leaving and cleaving


So, I'm still wondering about the whole white African thing, and a couple of things have caught my eye lately.

We were watching an episode of "Who do you think you are" recently. It's a TV show that really taps into people's obsession with their roots. The episode traced the history of Alistair McGowan, a comedian, who really thought he was Scottish. Well, he would, wouldn't he! Turns out he was Anglo-Indian, and he traced his Indian links back through about seven generations when the original (Irish) ancestor came to India.

I was fascinated to discover that the British had a presence in India from 1600 until the country regained its independence in 1947, 347 years years later. Surely there were whites who lived there who regarded themselves as Indian? And what happened to them? Are they contributing members of society, or did they all find their way back to the mother ship?

And, talking about people clinging to the past, or holding onto things way past their sell by date, how's this phenomenon? Women who buy baby-like dolls because they can't bear the fact that their children or grandchildren have grown up.

Seriously creepy.



I can honestly say that, while I miss my little boys, I wouldn't swap them for the men they've grown into.

But I do wonder, am I doomed one day to to wander in some other land, clinging to the remnants of my African past?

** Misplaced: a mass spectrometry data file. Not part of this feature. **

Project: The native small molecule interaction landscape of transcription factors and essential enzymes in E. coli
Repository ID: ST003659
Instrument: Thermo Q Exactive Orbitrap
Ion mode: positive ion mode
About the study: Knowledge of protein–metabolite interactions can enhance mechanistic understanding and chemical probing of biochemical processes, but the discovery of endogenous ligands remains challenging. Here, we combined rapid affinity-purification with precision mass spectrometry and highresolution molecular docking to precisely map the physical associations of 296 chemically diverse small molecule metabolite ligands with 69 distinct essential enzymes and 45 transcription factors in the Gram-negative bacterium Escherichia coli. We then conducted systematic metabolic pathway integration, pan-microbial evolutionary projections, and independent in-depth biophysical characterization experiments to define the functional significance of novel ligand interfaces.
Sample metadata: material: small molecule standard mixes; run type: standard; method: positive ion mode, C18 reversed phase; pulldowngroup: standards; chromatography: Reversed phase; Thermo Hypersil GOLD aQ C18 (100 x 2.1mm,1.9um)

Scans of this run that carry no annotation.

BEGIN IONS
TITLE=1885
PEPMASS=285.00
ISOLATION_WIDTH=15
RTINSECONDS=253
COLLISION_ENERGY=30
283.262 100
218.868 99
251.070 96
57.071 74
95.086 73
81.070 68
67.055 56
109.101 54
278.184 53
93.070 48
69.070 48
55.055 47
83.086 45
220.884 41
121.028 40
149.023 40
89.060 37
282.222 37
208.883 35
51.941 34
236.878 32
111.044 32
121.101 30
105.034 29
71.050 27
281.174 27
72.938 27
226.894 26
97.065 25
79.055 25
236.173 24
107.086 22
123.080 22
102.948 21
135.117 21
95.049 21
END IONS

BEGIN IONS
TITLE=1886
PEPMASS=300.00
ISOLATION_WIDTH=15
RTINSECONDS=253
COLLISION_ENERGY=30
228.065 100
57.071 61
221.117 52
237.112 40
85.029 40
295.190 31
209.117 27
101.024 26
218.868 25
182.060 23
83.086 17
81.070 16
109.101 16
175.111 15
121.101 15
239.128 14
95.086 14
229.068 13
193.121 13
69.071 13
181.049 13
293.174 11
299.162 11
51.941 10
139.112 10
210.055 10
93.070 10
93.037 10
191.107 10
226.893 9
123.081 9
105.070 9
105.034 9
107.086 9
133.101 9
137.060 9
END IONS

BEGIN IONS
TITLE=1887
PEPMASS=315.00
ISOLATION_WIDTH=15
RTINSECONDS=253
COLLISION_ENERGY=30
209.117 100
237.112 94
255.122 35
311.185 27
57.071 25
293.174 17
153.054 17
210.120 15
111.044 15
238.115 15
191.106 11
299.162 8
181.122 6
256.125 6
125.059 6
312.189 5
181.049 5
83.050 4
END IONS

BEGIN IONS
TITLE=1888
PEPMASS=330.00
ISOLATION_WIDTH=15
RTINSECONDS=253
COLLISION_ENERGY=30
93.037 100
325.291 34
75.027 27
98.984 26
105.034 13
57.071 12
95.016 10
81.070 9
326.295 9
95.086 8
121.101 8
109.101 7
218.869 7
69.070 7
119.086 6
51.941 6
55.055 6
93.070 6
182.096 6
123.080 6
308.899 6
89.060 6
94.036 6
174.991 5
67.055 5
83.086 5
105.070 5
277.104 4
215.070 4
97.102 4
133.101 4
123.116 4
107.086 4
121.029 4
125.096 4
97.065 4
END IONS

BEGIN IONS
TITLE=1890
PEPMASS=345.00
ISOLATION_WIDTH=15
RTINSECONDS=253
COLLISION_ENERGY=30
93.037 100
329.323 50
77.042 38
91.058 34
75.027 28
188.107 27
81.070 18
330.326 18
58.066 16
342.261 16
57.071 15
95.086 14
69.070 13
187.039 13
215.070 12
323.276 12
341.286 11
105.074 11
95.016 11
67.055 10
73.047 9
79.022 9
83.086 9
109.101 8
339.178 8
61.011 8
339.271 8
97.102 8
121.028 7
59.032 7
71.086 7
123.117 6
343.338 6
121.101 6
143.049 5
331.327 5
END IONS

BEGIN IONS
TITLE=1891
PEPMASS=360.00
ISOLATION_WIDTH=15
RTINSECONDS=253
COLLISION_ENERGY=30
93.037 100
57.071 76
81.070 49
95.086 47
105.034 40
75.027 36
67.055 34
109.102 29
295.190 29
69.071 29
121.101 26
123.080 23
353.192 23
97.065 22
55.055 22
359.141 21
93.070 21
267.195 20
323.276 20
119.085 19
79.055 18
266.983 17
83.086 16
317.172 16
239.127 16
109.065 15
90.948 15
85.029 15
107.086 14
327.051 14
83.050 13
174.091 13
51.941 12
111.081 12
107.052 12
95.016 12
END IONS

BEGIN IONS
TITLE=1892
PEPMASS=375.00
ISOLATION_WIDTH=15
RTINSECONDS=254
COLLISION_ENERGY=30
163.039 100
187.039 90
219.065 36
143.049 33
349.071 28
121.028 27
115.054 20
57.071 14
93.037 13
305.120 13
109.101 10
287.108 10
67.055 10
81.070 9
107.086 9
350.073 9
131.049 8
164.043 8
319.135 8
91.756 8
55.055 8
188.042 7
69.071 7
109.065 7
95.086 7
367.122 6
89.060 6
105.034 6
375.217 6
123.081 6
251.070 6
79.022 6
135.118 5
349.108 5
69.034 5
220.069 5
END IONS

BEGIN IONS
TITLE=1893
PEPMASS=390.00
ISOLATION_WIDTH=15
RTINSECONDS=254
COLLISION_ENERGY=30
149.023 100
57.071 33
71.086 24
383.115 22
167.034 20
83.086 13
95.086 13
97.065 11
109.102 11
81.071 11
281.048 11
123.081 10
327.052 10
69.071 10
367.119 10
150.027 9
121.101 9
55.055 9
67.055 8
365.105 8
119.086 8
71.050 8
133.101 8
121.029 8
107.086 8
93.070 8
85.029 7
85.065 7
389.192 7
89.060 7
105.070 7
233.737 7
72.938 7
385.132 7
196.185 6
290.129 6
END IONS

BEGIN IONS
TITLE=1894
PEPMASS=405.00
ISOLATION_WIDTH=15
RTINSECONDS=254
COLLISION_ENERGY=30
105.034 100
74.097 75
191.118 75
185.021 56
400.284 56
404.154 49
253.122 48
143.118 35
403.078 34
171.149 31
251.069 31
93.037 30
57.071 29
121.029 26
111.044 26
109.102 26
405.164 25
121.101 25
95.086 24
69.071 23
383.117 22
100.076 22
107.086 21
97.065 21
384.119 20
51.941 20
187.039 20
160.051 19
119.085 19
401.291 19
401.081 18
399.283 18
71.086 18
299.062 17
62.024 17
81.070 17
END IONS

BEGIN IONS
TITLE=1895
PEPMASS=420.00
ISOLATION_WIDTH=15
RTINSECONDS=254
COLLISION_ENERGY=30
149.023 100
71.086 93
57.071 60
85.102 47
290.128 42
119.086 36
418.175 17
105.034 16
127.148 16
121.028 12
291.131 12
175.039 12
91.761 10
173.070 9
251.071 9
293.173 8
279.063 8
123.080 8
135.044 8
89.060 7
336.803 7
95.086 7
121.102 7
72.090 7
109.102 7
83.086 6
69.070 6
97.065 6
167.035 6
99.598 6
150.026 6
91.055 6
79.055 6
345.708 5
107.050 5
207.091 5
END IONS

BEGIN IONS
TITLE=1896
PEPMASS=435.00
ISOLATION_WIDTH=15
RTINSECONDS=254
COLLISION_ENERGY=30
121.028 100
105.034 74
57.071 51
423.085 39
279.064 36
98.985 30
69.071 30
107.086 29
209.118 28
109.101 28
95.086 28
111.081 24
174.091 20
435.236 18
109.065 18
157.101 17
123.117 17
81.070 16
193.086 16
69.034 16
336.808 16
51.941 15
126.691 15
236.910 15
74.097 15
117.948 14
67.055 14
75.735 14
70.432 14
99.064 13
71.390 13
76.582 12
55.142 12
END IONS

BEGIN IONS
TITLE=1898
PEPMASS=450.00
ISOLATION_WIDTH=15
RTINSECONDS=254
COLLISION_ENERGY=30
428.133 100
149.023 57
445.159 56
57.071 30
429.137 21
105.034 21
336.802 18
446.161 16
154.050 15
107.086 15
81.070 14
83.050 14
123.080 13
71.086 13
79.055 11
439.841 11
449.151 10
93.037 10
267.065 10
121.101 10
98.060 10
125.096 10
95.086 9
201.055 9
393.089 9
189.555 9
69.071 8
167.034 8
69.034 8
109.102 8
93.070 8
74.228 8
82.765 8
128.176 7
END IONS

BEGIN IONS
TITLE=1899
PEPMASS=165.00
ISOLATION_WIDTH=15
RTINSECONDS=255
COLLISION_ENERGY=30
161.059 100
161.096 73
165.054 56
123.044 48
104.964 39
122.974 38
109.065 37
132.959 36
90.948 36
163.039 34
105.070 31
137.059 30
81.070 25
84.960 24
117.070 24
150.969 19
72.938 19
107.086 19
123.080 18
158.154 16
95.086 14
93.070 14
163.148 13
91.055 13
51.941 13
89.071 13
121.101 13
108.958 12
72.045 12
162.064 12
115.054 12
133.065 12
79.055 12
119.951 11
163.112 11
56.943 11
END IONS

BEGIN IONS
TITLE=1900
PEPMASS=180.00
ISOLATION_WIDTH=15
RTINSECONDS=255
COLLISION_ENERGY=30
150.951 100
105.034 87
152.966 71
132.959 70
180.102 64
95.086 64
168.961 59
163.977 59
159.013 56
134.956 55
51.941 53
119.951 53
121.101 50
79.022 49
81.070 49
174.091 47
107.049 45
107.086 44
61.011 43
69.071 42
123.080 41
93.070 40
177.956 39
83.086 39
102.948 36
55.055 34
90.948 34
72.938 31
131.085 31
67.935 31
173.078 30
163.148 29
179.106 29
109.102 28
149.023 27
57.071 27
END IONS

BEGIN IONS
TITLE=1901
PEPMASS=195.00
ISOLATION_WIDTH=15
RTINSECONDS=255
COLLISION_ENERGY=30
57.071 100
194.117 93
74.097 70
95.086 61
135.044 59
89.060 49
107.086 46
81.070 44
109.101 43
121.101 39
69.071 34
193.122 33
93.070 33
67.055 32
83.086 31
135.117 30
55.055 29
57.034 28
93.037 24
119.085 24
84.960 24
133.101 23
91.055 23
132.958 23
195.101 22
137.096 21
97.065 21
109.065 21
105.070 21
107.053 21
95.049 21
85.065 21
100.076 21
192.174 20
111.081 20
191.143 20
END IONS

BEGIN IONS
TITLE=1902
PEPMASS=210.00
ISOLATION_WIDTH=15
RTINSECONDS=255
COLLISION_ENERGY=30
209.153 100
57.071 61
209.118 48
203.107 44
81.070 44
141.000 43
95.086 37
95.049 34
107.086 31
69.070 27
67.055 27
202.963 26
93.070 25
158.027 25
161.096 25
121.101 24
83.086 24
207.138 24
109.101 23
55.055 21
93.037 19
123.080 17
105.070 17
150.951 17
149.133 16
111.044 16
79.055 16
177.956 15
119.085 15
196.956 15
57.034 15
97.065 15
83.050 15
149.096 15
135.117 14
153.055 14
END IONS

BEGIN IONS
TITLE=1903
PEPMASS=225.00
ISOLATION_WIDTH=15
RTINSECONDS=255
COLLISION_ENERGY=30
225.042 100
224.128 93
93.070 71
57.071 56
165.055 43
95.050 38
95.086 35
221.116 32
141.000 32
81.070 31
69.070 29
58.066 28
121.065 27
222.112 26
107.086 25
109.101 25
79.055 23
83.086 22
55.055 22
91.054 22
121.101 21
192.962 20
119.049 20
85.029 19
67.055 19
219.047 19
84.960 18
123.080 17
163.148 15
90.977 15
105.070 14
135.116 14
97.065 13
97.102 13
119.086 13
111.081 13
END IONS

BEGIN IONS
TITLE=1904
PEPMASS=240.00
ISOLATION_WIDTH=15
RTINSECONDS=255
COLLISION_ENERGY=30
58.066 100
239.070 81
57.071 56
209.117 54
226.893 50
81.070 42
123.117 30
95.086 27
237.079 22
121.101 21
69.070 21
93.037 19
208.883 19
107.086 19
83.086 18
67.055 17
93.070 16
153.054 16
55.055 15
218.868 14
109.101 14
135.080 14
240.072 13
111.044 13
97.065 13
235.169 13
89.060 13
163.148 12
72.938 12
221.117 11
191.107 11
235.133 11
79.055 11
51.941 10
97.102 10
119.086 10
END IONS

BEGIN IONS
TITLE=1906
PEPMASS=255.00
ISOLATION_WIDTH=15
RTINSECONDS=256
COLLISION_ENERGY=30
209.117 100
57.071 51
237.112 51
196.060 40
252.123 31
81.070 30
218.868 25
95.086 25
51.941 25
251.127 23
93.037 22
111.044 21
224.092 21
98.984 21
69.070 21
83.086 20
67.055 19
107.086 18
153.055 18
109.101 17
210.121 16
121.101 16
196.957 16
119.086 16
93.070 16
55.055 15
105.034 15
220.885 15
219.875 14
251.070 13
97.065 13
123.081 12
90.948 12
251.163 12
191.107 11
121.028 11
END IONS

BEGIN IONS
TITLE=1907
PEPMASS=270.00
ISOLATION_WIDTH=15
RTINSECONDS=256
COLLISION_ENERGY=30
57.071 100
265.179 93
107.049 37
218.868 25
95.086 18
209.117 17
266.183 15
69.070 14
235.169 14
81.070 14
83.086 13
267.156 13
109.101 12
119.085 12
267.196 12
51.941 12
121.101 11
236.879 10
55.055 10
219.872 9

Will my gravestone, shaped like a braai grid perhaps, be sticking forlornly out of the Canadian snow?

Or is this really the rainbow nation, that belongs to all who live in it?

Comments

Skoorby said…
This is a really complicated issue!

It seems clear to me that we tend to get too caught up in genetic lineages as keys to our own identities. Who we are has far more to do, I think, with our cultural lineages, and those cultural lineages can often have surprisingly little to do with our actual ancestry.

The British in India seem to have always held themselves strenuously apart from the Indians, so that when Mountbatten had finished his handover ceremony in 1947 and returned home, most of the British returned with him or shortly thereafter. Their islands of Britishness that had dotted the Indian landscape evaporated as they left.

As someone who left South Africa to live in the United States, I've been somewhat occupied by the question of identity from time to time. The interesting thing is that my sons, who grew up in the US, have no ambivalence at all about their cultural identities. Their cultural forebears were Ben Franklin, Thomas Jefferson, Henry Thoreau, etc. - not CJ Rhodes, Chaka, Jan Smuts, Hendrik Verwoerd or Andries Pretorius (to whom they are actually related).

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